Juice processing facilities in Indiana and Puerto Rico received warning letters recently from the Food and Drug Administration after failing inspections conducted last year.

Both a Feb. 23 warning letter to Goshen, IN-based Sunrise Orchards Inc., and a March 23 warning letter to Bayamon, PR-based Jonlly Fruits Inc. were made public on June 7 by FDA.

FDA said the Indiana company’s juice processing facility was inspected on multiple dates last October.  Among the “serious violations” FDA inspectors said they observed was a bin of damaged apples used to make the company’s cider.

In its Hazard Analysis and Critical Control Points (HACCP) plan, Sunrise says it will continuously monitor to ensure that “moldy, rotten, bruised or otherwise damaged fruit” will not be processed.


The juice maker is failing to monitor “conditions and practices” during processing, FDA said.  Among items observed during inspection were:

— Post-pasteurization piping connected to the surge tank with duct tape.

— Piping cleaned only by flushing it with water.

— Holes in the juice tank lid covered with duct tape.

— Pasteurized apple juice observed leaking from piping leading from the surge tank to the rotary filter and dripping on to the outer surfaces.

— A hole in the roof of the storage area filled with two torn bags of exposed rice hulls.

— Gaps around doors that allowed the entry of pests.

FDA said the company’s apple juice was not being held at refrigerated temperatures to “prevent the rapid growth of undesirable bacteria.”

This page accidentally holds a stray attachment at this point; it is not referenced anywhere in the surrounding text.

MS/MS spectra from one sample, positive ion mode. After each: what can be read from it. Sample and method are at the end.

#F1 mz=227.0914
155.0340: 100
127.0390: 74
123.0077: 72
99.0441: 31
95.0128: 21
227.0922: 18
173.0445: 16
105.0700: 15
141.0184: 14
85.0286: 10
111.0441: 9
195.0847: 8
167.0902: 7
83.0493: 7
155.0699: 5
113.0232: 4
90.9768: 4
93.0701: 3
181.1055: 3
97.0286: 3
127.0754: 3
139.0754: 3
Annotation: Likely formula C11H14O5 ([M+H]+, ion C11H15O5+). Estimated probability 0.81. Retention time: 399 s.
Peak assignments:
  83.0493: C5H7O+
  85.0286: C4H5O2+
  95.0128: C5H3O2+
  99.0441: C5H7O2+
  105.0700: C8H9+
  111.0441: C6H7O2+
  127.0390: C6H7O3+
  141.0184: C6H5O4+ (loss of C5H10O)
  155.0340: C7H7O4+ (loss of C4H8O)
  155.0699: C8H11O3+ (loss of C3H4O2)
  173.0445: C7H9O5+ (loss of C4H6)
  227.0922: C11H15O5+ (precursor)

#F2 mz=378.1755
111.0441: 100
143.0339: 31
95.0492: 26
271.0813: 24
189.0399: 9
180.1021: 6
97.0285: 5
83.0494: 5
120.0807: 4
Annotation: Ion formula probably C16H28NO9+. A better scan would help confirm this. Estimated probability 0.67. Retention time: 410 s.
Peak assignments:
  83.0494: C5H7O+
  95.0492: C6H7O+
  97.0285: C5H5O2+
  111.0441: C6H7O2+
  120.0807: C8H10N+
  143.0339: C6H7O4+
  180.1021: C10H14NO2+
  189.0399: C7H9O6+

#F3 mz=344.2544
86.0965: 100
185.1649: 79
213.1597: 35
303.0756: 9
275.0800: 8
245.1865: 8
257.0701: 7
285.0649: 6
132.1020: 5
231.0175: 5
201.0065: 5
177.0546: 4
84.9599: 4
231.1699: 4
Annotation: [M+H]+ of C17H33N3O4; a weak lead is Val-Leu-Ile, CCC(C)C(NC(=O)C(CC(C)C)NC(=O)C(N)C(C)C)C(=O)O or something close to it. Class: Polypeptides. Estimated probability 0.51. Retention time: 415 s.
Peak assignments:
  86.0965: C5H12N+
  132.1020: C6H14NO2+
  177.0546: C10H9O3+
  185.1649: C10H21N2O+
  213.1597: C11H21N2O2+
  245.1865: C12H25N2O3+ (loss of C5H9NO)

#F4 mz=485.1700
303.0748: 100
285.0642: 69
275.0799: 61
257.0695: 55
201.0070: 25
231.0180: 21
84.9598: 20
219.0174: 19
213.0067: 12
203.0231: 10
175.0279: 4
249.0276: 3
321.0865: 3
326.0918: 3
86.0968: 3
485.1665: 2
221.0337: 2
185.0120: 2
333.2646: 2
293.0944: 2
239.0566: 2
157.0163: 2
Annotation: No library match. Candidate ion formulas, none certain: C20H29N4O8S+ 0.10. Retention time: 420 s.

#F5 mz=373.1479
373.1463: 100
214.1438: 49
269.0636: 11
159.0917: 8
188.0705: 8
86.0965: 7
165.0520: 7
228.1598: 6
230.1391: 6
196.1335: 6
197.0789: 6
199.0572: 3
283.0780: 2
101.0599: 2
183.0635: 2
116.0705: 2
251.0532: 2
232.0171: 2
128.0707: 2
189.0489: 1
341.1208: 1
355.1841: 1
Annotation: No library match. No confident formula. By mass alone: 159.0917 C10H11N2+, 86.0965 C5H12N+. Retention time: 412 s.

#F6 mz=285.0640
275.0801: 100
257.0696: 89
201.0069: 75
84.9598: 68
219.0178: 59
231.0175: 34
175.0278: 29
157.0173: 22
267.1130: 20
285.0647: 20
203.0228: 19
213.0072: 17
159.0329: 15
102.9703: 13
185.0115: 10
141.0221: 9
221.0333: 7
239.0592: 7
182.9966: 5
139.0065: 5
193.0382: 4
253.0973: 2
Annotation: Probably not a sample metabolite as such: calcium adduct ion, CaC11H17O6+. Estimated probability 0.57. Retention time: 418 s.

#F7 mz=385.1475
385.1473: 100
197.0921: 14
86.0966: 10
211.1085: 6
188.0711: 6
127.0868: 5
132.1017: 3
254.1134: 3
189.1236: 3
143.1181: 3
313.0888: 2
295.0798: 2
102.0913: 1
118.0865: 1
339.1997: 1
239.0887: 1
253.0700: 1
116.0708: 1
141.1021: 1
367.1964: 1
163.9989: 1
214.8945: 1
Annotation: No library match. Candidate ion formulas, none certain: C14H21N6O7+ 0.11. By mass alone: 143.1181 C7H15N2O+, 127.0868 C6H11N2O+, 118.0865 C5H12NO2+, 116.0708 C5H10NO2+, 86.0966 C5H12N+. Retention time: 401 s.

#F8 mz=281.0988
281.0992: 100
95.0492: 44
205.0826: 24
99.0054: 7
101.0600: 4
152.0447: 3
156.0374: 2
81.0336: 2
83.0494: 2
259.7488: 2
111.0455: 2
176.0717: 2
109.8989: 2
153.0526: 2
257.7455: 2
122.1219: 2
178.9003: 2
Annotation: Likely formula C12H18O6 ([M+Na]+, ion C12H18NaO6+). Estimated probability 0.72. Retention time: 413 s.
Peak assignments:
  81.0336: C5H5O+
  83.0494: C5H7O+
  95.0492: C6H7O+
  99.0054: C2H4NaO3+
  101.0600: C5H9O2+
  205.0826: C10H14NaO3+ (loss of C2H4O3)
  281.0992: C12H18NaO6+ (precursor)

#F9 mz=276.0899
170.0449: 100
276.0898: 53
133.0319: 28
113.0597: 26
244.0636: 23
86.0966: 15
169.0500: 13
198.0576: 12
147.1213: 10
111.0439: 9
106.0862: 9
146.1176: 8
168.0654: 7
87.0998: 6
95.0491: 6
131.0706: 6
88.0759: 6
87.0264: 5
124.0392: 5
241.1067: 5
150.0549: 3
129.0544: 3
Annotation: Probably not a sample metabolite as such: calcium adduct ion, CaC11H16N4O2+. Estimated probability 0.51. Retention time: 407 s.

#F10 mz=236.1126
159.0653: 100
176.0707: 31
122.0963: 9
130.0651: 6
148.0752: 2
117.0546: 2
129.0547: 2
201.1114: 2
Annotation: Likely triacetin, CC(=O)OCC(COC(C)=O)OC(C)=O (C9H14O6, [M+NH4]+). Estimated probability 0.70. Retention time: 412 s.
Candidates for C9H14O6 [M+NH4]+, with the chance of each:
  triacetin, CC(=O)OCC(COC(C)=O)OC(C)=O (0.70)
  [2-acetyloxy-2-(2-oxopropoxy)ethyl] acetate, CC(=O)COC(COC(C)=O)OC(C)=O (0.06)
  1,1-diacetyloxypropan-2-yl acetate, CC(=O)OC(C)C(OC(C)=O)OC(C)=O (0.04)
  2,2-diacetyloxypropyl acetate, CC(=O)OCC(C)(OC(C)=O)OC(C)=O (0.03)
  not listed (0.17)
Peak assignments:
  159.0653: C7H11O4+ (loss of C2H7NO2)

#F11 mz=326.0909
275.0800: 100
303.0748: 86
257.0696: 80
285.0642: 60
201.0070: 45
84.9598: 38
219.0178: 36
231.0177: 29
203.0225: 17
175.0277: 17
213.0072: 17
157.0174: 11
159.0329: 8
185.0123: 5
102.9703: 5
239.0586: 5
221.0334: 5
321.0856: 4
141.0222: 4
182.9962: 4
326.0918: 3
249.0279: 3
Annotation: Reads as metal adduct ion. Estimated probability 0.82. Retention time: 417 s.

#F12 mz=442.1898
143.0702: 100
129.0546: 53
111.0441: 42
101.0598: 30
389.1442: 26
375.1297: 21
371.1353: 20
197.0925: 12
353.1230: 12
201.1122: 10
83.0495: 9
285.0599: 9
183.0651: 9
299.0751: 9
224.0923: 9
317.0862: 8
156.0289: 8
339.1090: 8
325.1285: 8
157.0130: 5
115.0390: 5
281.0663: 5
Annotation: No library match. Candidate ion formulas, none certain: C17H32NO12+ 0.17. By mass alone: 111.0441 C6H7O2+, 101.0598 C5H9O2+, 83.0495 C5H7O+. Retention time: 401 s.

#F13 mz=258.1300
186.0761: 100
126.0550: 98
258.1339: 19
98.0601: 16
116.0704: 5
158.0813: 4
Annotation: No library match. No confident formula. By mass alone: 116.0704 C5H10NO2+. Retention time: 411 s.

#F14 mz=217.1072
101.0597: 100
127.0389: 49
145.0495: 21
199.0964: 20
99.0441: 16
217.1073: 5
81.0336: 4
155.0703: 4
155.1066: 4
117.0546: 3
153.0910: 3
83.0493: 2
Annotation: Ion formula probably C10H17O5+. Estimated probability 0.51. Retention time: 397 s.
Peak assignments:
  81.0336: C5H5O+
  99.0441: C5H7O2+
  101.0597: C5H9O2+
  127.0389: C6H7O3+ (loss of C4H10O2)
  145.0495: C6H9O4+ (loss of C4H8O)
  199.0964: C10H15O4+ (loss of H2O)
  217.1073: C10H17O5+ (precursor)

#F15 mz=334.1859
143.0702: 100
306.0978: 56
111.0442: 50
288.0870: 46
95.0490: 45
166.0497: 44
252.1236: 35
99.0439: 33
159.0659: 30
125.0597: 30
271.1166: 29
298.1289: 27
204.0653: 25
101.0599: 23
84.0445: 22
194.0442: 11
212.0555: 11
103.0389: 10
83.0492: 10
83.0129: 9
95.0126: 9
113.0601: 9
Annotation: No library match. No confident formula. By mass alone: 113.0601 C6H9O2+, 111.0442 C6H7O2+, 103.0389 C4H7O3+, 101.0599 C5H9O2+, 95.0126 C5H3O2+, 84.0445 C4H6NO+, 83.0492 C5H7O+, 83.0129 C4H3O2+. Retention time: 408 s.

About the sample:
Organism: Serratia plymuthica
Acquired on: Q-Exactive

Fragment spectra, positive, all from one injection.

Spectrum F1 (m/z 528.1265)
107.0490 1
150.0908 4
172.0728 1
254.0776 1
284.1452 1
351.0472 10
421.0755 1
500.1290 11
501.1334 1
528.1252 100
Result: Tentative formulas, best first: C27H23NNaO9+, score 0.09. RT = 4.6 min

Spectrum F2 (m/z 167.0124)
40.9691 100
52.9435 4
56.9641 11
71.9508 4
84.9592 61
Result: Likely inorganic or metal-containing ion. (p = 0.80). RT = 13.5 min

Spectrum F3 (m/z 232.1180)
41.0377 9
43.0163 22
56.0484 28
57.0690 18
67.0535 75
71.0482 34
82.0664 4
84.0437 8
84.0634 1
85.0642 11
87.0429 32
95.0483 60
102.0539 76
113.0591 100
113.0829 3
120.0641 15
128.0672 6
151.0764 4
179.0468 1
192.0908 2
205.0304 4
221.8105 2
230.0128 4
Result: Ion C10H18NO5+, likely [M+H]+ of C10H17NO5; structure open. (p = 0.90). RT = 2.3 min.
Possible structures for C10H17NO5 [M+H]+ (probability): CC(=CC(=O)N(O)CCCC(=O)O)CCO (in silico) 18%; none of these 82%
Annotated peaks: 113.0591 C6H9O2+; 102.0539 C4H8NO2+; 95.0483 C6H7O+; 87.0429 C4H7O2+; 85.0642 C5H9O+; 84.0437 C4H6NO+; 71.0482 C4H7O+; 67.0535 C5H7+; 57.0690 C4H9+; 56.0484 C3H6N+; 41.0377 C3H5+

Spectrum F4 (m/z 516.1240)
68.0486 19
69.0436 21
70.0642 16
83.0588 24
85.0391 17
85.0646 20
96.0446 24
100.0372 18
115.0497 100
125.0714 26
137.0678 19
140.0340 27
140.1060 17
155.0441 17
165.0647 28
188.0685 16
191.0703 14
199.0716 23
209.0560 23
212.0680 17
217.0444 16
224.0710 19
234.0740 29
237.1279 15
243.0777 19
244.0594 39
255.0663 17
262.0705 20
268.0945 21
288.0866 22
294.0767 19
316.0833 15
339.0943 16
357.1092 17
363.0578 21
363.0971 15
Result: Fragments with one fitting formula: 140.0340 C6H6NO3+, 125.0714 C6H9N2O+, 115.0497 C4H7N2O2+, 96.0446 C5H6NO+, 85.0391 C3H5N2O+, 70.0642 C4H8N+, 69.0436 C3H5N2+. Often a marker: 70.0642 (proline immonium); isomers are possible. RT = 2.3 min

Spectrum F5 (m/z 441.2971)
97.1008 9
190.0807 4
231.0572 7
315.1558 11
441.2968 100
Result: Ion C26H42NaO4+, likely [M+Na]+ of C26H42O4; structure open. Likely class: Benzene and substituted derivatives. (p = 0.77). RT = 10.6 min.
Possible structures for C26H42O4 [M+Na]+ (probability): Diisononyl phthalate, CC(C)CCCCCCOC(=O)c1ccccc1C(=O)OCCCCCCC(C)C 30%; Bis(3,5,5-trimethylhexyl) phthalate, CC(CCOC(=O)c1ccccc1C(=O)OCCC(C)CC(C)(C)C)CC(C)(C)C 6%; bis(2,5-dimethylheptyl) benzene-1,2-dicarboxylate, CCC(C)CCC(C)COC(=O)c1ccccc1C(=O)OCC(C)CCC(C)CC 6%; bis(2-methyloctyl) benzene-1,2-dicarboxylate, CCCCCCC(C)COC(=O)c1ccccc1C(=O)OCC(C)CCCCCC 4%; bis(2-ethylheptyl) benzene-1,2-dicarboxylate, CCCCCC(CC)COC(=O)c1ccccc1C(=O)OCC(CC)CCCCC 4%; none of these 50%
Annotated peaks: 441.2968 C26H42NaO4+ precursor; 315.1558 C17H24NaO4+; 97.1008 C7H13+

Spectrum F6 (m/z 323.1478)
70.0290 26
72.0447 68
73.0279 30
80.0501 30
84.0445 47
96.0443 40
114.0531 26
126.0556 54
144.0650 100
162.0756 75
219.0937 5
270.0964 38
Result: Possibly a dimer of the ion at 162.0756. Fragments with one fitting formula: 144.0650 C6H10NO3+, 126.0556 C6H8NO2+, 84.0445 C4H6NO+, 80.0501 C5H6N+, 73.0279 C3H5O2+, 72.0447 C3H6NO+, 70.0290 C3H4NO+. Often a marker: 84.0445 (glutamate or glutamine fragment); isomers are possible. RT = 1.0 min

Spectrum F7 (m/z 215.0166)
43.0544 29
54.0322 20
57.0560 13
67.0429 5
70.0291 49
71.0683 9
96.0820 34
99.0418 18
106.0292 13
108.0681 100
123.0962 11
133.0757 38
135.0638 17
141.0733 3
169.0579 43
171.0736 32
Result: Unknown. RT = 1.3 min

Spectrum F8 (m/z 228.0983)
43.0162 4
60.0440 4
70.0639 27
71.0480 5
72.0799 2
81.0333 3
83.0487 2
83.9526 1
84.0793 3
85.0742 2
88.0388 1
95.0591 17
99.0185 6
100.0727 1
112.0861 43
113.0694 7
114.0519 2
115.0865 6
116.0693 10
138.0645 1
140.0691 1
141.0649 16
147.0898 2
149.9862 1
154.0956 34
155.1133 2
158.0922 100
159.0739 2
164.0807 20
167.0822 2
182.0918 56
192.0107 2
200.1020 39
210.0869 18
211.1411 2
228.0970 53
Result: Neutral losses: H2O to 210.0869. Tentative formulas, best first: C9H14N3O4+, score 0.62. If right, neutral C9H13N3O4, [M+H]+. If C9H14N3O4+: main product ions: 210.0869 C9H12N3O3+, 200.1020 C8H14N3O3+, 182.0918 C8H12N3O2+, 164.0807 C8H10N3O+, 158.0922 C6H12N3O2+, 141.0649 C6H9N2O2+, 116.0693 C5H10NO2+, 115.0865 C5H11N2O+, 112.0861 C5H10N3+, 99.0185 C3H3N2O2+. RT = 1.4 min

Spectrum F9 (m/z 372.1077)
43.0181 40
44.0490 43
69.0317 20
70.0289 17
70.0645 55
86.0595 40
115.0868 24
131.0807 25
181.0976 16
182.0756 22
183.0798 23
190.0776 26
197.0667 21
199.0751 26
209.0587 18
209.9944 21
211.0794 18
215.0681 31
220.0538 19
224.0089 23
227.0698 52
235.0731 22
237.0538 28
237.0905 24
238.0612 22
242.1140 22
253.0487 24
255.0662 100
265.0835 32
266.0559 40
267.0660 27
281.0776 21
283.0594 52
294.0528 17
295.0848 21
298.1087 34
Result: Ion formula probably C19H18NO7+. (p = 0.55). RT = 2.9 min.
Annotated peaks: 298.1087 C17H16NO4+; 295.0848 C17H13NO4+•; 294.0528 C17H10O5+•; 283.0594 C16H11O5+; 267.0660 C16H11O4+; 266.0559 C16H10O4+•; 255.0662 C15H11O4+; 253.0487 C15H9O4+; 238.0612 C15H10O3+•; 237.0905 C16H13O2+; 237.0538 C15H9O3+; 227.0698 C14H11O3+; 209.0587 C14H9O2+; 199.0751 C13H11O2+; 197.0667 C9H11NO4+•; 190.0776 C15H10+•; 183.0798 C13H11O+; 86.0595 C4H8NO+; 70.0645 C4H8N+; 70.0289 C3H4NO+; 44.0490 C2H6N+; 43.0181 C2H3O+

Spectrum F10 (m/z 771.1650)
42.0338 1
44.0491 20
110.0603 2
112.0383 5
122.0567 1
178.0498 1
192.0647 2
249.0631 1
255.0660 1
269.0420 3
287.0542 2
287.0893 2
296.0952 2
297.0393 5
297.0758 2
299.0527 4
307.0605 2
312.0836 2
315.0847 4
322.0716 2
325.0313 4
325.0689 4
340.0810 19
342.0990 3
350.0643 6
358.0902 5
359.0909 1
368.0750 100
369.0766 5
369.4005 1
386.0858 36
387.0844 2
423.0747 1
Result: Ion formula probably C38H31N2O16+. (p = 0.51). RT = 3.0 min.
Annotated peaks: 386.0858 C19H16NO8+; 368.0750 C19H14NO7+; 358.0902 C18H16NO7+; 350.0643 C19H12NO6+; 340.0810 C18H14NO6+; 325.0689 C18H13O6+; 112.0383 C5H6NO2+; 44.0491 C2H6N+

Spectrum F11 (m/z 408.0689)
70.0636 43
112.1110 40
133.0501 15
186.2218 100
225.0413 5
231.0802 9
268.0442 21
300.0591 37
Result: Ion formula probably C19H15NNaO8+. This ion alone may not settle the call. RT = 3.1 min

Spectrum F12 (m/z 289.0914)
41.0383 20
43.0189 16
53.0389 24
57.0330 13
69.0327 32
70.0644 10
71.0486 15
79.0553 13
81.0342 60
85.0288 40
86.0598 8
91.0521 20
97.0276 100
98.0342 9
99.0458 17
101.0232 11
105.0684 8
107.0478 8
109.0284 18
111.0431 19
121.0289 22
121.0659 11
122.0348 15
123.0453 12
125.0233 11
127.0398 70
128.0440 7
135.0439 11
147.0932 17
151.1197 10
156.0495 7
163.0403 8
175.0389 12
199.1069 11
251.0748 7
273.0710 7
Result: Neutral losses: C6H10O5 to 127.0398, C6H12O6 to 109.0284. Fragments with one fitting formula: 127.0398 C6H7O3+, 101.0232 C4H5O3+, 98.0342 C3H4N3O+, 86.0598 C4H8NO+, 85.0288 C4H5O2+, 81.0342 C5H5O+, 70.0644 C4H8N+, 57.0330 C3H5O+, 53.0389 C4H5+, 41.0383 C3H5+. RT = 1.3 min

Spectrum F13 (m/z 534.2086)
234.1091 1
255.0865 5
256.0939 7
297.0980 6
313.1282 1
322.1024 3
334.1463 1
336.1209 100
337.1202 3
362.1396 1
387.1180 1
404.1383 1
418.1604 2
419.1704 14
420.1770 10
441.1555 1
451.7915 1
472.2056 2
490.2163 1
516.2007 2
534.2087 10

The warning letter says Sunrise replied to FDA’s Form 483 report on the inspection on Jan. 19, but the response was not deemed to be sufficient because it lacked documentation.

The Puerto Rican fruit juice and fruit juice beverage processing facility was the subject of an inspection last Sept. 20 to Oct. 5.  Jonlly did not have a HACCP plan for its juice products, FDA said, and the inspection turned up other problems as well.

Among those problems:  mixing tanks in the production room did not have protective covers. Water was dripping into the orange drink from an overhead pipeline. When a knob from a water valve fell into a mixing tank, an employee reached into the tank and removed it.  

FDA said the employee was going to continue processing until a company consultant stopped him and persuaded the employee to drain and sanitize tank before using it again.

The facility also lacked hot water at suitable pressures and a second floor hand-washing sink did not have hot water, the warning letter stated.